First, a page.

Curator of Chinese and Korean Collections,
The British Museum's collection is worldwide in origin and is intended for use by the citizens of the world. The museum collaborates on skills sharing and research with many international partners. These partnerships bring insights into the collection and help create new understandings of our changing world.
Between 2002 and 2006, the British Museum initiated a series of reciprocal relationships with cultural organisations and governments worldwide, concentrating on research, mutual loans and professional exchanges. In many cases these relationships have been formalised in Memoranda of Understanding – signed agreements which express the desire of both parties to work together in particular areas for worldwide public benefit.
In Africa, a series of strategic partnerships resulted in MoUs signed with partners in Kenya, Ethiopia, Mozambique and Mali as well as Senegal. The MoU with Kenya led to the collaborative exhibition Hazina on East African cultures which opened in Nairobi in March 2006.
In the Middle East, the British Museum has long collaborated with colleagues in Baghdad in supporting the preservation of the cultural heritage of Mesopotamia, itself holding the greatest collection of Mesopotamian antiquities outside Iraq. John Curtis, Keeper of the British Museum's Department of the Middle East, has been closely involved with reporting on damage caused by looting and war damage to the site of Babylon, as well as initiating collaborative international conservation plans.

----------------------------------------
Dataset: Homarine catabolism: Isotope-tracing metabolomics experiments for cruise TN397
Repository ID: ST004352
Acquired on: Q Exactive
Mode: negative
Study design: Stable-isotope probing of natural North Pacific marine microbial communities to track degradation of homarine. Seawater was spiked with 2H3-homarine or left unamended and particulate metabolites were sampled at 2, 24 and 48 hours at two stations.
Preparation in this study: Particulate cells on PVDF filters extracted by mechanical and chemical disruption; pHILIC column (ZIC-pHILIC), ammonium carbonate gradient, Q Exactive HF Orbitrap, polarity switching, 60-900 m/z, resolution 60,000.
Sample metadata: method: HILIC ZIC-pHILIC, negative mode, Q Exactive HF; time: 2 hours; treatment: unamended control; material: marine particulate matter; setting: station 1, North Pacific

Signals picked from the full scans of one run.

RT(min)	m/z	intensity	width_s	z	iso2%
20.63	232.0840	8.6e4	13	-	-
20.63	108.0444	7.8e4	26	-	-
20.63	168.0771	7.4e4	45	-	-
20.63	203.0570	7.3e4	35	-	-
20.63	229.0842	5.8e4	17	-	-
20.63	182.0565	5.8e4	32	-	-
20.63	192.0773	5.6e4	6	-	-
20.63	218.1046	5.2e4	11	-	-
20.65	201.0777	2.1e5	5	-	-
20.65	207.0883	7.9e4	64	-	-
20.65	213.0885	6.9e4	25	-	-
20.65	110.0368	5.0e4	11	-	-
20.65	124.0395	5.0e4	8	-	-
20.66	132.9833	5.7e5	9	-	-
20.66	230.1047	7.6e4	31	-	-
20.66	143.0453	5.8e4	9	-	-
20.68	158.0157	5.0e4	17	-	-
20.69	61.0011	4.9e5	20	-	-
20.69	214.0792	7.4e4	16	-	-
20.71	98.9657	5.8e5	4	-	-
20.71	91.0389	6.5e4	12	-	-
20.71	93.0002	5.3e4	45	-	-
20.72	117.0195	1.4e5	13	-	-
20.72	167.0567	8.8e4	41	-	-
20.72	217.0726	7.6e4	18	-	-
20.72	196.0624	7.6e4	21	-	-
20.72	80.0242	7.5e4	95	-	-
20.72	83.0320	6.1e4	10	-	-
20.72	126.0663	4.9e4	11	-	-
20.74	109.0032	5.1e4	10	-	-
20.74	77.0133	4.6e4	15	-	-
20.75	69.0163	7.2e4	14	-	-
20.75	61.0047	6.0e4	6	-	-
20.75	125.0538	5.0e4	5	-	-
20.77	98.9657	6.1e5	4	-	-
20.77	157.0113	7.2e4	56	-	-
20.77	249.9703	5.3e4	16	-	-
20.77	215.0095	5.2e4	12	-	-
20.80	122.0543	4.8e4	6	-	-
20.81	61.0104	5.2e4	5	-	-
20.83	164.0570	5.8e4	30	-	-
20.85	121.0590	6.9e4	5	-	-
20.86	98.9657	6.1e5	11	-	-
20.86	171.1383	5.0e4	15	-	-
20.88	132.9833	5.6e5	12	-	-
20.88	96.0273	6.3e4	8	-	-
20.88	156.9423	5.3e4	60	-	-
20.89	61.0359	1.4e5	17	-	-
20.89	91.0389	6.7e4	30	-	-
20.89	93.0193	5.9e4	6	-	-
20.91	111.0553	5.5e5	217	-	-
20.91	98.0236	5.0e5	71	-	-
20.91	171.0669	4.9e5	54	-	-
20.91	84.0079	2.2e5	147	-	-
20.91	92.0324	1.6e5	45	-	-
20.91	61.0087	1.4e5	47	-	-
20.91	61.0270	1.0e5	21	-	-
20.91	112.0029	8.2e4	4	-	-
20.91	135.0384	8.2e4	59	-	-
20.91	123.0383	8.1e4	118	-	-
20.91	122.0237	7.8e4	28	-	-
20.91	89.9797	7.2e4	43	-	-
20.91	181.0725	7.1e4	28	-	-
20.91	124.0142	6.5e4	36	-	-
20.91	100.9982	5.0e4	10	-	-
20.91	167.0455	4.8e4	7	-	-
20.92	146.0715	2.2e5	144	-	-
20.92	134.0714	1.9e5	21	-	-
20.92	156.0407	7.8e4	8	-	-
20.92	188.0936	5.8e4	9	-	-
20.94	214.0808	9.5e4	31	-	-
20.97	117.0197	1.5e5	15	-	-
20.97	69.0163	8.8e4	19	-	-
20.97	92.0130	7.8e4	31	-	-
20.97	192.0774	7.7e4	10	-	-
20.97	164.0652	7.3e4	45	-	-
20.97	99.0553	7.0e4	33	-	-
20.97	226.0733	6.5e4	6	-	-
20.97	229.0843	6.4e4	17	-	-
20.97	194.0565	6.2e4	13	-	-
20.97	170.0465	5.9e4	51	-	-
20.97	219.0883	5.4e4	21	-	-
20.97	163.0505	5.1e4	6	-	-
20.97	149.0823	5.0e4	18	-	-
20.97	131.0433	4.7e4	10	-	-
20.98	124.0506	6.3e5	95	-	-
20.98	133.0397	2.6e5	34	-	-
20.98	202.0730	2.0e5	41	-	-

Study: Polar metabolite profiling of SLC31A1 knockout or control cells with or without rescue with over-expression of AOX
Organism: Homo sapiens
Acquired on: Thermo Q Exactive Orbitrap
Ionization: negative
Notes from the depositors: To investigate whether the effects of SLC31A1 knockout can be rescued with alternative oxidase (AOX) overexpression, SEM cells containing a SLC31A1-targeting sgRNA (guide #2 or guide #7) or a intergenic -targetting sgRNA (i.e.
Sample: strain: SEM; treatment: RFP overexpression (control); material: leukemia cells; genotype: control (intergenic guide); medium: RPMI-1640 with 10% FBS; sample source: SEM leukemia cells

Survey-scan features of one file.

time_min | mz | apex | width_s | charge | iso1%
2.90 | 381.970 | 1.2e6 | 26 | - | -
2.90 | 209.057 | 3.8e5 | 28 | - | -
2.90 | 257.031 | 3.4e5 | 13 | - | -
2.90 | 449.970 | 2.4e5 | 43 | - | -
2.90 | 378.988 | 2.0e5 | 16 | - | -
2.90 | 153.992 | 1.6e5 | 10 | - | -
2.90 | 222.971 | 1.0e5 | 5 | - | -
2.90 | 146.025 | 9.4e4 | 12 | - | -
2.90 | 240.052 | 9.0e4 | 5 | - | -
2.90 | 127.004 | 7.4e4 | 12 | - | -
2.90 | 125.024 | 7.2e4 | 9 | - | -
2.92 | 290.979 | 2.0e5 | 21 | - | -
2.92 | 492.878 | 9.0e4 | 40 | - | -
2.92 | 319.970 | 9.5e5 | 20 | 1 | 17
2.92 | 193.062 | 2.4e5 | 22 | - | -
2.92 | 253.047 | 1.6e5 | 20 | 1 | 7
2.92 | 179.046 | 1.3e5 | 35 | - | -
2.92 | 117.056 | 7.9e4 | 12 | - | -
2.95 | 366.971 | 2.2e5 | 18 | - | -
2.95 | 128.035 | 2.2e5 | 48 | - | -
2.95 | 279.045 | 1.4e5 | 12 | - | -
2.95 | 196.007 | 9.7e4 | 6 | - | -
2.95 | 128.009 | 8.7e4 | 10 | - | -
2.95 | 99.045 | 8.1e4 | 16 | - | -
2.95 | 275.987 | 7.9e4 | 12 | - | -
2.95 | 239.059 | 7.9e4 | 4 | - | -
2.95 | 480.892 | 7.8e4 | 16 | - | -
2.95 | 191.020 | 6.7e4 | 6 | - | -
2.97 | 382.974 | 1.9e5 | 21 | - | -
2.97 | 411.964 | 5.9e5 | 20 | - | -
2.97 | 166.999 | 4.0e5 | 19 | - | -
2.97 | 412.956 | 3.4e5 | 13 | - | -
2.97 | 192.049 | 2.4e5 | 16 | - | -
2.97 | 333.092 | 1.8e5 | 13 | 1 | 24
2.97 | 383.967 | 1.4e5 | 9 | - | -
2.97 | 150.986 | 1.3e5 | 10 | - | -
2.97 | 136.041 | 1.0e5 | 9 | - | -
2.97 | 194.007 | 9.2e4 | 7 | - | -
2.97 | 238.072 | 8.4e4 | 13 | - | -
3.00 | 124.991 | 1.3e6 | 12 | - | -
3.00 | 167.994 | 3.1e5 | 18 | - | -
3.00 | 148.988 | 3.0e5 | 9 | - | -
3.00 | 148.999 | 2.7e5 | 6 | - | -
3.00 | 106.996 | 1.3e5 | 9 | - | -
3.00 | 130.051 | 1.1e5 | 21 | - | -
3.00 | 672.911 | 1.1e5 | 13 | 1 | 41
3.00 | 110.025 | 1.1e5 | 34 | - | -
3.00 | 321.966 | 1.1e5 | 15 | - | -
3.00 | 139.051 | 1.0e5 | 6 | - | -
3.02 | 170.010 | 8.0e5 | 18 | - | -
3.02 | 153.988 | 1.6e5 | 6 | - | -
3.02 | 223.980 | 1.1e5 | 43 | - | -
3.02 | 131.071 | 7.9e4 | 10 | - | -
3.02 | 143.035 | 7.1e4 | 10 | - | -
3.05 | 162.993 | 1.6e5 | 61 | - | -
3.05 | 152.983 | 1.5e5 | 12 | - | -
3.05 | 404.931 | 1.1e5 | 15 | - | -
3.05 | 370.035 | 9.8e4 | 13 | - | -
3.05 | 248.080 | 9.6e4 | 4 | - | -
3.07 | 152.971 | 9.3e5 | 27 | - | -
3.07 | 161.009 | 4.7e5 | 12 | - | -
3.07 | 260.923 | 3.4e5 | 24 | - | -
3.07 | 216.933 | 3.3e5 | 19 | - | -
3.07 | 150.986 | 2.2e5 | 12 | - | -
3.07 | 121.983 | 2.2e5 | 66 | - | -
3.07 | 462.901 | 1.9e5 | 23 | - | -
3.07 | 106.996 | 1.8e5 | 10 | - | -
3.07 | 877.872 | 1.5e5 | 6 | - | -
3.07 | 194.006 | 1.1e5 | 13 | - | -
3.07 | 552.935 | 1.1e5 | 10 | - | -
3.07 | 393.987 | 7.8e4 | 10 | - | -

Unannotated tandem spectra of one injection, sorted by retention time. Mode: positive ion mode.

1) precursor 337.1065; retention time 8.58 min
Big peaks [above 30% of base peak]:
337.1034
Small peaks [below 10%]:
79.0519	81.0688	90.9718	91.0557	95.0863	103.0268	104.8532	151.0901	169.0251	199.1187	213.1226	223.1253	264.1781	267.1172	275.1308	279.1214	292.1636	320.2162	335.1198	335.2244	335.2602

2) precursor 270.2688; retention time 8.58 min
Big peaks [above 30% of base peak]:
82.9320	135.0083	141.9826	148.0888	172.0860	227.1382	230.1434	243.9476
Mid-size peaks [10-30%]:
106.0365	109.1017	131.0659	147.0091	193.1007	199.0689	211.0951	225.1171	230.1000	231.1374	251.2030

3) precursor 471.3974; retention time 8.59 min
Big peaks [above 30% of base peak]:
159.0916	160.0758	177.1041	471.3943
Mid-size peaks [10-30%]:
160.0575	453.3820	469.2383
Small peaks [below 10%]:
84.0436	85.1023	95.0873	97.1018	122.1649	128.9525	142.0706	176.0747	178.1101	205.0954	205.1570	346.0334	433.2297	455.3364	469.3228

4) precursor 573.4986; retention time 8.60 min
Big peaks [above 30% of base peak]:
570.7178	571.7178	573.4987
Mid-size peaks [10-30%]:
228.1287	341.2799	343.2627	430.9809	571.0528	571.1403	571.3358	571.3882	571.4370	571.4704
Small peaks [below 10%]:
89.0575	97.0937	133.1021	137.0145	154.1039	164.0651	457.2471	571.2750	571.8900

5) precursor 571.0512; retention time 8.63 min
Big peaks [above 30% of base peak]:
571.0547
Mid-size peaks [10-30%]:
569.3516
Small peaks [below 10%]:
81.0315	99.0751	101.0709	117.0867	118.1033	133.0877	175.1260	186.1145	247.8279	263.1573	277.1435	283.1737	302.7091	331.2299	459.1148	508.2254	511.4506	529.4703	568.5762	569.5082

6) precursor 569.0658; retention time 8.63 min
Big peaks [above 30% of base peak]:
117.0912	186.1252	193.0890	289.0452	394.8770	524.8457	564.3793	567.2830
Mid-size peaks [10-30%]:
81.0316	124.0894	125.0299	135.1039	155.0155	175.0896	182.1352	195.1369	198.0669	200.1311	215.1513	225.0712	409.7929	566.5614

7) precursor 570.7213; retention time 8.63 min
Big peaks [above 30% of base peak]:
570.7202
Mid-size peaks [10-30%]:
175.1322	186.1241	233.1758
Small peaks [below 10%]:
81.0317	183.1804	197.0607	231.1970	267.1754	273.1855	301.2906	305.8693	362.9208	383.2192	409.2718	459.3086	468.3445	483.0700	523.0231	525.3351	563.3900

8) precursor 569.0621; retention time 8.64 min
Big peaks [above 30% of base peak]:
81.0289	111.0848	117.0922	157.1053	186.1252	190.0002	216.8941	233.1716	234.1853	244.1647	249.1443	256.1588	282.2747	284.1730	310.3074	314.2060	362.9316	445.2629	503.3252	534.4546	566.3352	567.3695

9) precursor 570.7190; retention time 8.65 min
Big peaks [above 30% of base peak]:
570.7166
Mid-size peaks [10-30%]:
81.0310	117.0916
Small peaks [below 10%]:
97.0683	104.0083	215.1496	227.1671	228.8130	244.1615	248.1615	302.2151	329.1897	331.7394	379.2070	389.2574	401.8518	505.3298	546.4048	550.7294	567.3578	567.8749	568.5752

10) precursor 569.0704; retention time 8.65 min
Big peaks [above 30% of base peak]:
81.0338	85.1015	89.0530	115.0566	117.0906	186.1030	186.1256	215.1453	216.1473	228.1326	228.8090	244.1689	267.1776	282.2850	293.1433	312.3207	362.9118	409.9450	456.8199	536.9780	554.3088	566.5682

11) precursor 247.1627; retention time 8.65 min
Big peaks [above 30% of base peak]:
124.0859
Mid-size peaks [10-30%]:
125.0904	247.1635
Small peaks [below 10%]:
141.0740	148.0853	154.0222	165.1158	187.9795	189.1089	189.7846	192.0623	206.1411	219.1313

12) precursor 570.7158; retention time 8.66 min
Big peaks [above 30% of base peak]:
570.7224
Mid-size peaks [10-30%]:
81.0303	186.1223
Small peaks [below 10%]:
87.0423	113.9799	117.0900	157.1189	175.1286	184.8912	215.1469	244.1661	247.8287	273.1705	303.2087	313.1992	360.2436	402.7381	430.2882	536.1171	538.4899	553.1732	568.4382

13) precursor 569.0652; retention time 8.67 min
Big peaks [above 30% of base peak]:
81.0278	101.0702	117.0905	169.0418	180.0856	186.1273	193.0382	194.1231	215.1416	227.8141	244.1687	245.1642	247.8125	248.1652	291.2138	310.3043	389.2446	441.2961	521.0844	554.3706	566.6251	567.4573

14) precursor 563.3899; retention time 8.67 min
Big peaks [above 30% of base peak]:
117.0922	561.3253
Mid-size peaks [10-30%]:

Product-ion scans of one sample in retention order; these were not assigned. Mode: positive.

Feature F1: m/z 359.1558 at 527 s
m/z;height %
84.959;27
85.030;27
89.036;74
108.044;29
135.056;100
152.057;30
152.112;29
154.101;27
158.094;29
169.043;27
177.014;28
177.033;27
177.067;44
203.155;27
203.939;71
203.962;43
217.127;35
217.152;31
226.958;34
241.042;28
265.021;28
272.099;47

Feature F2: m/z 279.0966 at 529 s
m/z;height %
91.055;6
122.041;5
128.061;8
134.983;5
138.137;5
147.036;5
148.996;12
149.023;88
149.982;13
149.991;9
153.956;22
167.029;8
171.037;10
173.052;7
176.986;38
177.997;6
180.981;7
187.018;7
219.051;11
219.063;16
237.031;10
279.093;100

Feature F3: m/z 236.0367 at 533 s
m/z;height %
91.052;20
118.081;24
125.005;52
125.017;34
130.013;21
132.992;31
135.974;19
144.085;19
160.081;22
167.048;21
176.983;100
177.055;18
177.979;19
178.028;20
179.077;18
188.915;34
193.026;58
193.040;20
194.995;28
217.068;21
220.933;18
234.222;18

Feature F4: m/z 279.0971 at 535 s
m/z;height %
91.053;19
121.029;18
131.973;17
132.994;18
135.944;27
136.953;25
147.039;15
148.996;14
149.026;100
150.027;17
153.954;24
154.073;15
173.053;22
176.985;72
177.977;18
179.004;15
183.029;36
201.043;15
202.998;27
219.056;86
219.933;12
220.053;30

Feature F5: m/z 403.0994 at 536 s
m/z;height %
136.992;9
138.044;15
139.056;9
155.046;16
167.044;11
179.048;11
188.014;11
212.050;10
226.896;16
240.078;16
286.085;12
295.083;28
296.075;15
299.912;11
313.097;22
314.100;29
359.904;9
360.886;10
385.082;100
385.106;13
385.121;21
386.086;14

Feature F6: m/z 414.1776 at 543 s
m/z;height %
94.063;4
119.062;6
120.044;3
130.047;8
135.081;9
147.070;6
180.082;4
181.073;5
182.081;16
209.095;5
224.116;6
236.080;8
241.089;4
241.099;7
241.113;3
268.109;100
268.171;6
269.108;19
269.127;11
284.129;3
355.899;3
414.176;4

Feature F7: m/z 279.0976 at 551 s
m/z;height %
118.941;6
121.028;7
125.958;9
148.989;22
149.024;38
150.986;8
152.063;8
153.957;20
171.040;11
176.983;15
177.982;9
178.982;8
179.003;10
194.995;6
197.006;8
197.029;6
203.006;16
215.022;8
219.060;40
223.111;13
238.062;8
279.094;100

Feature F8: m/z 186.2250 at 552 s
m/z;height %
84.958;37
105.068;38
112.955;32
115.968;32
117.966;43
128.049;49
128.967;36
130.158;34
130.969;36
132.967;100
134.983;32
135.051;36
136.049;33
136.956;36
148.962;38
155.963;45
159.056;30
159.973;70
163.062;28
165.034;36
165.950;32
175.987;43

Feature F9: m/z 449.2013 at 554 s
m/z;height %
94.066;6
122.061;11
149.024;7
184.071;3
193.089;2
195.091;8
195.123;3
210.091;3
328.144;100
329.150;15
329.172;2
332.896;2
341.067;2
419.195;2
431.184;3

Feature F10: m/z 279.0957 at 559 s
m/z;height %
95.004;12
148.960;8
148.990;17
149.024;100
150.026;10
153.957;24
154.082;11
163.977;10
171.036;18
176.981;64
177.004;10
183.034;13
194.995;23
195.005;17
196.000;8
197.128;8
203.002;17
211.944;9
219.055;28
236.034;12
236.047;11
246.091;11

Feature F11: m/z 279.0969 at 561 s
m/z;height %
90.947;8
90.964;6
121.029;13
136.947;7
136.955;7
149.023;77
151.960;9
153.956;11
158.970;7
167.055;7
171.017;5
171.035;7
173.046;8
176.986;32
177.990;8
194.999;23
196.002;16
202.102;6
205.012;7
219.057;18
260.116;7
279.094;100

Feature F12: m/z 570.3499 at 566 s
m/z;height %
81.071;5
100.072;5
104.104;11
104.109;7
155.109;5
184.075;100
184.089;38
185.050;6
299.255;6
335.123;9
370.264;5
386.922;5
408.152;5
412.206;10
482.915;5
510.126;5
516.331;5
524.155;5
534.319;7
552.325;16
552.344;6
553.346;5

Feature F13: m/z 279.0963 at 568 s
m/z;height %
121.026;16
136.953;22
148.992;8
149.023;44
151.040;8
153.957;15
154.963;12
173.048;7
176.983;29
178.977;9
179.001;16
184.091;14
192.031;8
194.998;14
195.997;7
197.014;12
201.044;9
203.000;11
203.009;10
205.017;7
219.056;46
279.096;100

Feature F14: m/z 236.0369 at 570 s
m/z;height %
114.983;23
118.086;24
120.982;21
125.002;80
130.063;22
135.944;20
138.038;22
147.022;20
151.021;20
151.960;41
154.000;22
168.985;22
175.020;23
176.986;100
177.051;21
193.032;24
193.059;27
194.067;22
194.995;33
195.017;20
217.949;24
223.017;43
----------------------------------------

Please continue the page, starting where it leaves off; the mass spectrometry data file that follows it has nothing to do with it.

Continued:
In the Far East, the exhibition Treasures from World Cultures has travelled to eight venues across three countries and been seen by over 2 million people.
In China, the British Museum signed the first ever cultural agreement between a British institution and the National Museum of China in September 2005. Signed in the presence of Prime Minister Tony Blair and Chinese Premier Wen Jiabao in the Great Hall of the People in Beijing, the agreement facilitated future collaborative projects. These include major loans from China and the loan by the British Museum of exhibitions of world cultures unrepresented in Chinese collections. In June 2006 a further MoU was signed with the Palace Museum Beijing, which will cover wide-ranging collaboration, including the exchange of exhibitions and personnel in the field of paintings, clocks and porcelain. In March 2006, the first British Museum exhibition in Beijing, Treasures from World Cultures – the British Museum after 250 Years, opened at the recently built Capital Museum, where it was also the first temporary exhibition in the new museum's programme.This was followed in June 2006 by the opening of the exhibition of Mesopotamian treasures Art and Empire at Shanghai Museum.
Further plans in China include exhibitions in Beijing,Shanghai and other cities, in the period between the Beijing and London Olympics, building towards realising the Games' cultural ideals.